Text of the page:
• Even when giving a history lesson, Lee manages to surprise in this “crazy, memorable, messy bombshell in classic bell-bottoms … viscerally exciting, fun and saddening all at once,“ writes Colin Covert at the Minneapolis Star Tribune. John David Washington offers “a density rarely seen in true-blue cop roles,“ Covert adds, while “the supporting cast can’t receive enough praise.“

Wu’s fight for ‘Crazy Rich Asians’ part of a bigger crusade

The Free Press WV

Constance Wu had resigned herself to the fact that “Crazy Rich Asians” was not going to work out for her. She was under contract for her sitcom “Fresh Off the Boat”, both were filming in the fall, and that was that. “Crazy Rich Asians” would be the first studio-made Asian-American movie in 25 years, and Wu, who has established herself as a crusader for Asian-American representation in Hollywood, would have to sit this historic moment out.

But then, feeling “kind of dramatic,” and thinking about the significance of the project to her and untold number of Asian-Americans who make it a point to tell her their stories because of her tweets and “Fresh Off the Boat,” Wu decided to give it one last shot and composed an email to director “Crazy Rich Asians” director Jon M. Chu.

“I said, I know the dates don’t work out and whoever you cast, I will be the first in line and I will be their No. 1 fan and supporter, but I did want to let you know that I would put 110 percent of my heart into this project and I know what to do with it and how to carry a movie and if you can just wait for me, I don’t think you’ll regret it,” Wu, 36, said. “I did NOT think this email would work. I did it more for me so that I felt that I had told my truth. But then he read it and said, “You guys, we’ve got to push the production.”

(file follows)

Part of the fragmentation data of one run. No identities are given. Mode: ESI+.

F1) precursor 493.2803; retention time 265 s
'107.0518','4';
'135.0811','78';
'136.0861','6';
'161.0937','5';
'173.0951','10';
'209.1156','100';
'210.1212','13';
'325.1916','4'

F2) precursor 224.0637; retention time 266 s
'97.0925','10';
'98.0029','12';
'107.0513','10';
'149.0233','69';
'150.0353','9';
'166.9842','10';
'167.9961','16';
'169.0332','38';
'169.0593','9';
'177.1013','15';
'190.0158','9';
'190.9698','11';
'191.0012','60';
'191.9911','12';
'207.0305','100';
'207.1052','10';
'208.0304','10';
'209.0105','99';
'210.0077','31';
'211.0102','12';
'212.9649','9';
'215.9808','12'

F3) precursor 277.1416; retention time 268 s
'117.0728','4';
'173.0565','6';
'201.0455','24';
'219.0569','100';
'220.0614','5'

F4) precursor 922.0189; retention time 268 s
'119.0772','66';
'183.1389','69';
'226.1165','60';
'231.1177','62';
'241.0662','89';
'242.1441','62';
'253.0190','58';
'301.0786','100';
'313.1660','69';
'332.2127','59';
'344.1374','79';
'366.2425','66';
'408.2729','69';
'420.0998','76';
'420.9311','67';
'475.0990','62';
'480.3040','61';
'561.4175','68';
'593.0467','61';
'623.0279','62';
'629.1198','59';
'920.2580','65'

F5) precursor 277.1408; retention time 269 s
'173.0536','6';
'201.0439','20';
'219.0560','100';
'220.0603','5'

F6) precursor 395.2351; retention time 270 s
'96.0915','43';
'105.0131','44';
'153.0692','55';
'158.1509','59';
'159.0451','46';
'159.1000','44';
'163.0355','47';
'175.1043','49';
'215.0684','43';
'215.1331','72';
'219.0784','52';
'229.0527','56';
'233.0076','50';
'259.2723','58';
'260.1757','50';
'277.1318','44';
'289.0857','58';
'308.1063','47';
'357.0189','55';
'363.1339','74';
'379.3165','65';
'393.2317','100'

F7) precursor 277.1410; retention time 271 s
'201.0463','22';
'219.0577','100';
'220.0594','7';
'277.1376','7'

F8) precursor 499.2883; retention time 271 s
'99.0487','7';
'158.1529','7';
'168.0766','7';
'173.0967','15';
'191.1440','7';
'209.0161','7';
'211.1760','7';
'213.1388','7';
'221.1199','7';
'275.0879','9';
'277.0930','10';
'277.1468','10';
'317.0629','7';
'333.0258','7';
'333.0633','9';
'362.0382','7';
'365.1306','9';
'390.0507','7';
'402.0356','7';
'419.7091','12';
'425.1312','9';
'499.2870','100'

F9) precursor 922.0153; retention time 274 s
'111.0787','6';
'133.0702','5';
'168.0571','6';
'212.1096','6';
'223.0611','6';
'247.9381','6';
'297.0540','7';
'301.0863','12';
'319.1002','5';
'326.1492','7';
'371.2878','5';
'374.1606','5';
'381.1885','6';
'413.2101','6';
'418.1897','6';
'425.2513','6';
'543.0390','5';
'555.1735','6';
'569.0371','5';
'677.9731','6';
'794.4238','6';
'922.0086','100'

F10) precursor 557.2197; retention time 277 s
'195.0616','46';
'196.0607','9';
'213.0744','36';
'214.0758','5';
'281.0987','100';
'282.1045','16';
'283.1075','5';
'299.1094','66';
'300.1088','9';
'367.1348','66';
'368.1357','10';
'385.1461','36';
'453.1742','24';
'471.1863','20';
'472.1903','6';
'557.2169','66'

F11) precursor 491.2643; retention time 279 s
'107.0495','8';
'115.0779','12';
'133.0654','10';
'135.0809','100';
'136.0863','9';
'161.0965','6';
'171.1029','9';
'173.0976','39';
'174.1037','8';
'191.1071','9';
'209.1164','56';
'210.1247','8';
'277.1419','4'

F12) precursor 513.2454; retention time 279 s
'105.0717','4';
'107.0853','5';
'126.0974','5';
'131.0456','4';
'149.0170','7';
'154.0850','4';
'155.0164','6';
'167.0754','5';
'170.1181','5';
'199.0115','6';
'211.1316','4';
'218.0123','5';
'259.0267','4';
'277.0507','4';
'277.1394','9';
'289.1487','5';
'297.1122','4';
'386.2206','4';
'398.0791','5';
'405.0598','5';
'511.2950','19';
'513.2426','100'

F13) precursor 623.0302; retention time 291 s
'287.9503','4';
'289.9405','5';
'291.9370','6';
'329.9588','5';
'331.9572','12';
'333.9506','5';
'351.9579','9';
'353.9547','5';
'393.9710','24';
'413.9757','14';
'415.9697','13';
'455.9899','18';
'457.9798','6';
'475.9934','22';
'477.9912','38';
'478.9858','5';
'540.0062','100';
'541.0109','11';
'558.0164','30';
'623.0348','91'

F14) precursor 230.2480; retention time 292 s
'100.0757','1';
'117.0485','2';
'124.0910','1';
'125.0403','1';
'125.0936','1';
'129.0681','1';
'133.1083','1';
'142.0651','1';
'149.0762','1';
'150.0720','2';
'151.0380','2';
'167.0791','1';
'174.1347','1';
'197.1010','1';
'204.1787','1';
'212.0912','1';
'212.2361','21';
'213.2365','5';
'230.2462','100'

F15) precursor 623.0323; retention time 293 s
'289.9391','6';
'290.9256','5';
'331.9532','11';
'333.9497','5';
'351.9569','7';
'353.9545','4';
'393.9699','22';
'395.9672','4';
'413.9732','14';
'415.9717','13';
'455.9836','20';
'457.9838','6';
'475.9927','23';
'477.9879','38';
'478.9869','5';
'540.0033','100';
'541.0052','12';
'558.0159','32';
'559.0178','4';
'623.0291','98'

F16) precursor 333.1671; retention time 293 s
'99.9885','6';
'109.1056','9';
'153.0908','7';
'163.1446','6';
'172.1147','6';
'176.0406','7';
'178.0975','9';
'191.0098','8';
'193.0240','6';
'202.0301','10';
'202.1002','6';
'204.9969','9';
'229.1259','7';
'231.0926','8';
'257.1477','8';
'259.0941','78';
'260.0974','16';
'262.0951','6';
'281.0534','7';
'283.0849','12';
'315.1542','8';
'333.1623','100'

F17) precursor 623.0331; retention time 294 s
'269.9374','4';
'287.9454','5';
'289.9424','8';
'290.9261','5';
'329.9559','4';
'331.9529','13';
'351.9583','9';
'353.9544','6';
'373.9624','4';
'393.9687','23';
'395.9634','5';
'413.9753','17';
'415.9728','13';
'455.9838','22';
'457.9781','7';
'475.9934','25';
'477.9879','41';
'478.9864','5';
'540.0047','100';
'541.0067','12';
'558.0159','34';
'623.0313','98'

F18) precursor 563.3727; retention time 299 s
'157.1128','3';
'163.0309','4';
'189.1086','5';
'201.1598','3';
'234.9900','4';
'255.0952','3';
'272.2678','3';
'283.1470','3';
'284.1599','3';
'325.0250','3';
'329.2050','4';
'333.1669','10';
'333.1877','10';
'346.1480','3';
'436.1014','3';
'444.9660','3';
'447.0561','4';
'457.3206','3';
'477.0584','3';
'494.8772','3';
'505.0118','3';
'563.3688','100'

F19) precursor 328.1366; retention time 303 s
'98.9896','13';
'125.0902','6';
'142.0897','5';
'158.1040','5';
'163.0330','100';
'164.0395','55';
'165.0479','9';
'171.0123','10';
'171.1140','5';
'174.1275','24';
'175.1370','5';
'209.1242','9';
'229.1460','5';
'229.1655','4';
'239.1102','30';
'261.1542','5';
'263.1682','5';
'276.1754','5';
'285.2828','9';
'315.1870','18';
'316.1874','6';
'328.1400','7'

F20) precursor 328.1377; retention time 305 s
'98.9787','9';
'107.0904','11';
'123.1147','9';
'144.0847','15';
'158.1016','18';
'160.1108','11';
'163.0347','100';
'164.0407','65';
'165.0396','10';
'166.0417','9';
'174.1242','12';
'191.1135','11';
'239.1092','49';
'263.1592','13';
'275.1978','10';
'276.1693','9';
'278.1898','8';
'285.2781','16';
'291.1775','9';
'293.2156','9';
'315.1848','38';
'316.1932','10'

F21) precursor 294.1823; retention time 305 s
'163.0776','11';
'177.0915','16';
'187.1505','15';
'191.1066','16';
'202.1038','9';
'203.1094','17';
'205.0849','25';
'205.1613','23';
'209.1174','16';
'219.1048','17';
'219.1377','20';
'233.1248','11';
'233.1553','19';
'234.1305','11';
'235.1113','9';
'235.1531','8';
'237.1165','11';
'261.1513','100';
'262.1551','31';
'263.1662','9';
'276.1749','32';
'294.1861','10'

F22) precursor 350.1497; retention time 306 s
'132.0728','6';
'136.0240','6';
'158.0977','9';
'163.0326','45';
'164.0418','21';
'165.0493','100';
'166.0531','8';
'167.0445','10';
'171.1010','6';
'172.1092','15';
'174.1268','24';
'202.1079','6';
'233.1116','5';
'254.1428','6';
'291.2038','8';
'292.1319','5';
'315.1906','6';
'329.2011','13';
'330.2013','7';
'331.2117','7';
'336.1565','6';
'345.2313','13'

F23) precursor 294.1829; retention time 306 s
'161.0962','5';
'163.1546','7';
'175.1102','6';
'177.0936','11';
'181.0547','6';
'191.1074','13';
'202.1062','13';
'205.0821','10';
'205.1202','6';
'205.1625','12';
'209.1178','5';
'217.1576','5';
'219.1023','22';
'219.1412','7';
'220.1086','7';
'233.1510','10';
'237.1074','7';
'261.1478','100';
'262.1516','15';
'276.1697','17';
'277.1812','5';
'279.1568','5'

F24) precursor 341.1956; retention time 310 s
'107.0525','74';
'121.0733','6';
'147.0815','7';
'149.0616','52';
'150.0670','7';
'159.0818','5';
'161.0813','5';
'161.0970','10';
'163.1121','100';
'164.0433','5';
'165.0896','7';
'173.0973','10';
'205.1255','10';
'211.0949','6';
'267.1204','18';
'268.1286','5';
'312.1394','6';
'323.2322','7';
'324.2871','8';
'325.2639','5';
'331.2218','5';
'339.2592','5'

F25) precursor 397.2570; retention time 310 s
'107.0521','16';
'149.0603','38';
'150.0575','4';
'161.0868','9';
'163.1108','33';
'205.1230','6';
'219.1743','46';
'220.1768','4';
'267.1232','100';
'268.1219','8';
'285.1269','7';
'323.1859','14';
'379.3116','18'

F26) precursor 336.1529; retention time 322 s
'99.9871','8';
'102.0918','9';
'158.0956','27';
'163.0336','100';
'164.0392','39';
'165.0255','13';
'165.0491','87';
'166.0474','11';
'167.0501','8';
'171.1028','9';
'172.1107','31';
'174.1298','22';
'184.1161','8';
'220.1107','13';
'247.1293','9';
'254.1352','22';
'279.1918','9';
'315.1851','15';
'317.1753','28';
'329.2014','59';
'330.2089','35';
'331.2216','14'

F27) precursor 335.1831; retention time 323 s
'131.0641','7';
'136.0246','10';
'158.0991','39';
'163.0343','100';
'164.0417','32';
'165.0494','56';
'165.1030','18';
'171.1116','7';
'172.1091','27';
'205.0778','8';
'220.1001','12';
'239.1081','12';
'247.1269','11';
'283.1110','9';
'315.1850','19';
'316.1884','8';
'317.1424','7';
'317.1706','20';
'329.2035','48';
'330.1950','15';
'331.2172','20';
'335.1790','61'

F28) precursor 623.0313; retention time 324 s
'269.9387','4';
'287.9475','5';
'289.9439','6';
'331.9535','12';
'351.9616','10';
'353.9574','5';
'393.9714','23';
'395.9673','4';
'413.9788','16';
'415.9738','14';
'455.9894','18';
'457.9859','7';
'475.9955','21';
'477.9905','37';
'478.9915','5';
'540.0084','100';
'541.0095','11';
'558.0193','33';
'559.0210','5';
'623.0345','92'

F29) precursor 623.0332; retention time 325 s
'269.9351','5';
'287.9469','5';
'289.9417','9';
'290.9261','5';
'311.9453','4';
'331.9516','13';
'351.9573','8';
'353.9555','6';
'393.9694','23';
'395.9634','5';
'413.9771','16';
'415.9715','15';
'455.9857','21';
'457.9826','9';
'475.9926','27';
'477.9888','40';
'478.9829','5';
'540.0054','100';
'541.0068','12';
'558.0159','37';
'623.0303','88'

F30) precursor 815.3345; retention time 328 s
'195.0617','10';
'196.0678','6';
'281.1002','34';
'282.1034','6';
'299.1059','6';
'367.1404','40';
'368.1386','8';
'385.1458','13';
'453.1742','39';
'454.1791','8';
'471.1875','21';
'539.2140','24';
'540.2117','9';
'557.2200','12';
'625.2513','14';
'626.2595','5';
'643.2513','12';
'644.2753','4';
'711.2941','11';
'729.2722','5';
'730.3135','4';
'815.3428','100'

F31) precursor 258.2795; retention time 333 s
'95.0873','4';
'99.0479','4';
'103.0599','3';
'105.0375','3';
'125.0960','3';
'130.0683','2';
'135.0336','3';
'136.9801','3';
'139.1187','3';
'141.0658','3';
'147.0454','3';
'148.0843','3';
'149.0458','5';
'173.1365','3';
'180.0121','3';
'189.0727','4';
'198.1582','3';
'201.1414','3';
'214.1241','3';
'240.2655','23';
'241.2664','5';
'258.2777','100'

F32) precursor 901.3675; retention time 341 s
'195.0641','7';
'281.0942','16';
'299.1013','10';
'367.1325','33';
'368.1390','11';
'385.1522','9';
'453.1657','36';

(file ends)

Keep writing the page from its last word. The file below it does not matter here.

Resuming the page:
Sitting in a restaurant at the Beverly Wilshire, a hotel famous for co-starring in another “Cinderella” story, “Pretty Woman,” and sipping on a “cocktail” of grapefruit juice and sparkling water, Wu is describing how “Crazy Rich Asians,” out nationwide Wednesday is also a kind of “Cinderella” story. Based the first book in author Kevin Kwan’s popular trilogy, Wu’s character Rachel Chu is a middle-class economics professor from the U.S. who finds herself navigating the upper echelons of Singapore’s wealthy classes when her boyfriend Nick Young takes her home for a wedding and to meet his disapproving family and all the jealous women also vying for the attention of the “prince.”

“It’s a fairy tale, it really is,” Wu said. “And there are a lot of different shoes in the movie!”

A native of Richmond, Virginia, and a classically-trained theater actress with a passion for musicals, Wu has been working toward a moment like this her whole life, and taking it very seriously. During the shoot, she wouldn’t go out with her co-stars for karaoke nights or have a drink after a long day of work. She wanted to be clear of mind and she’d already promised her director that she was going to give it her all.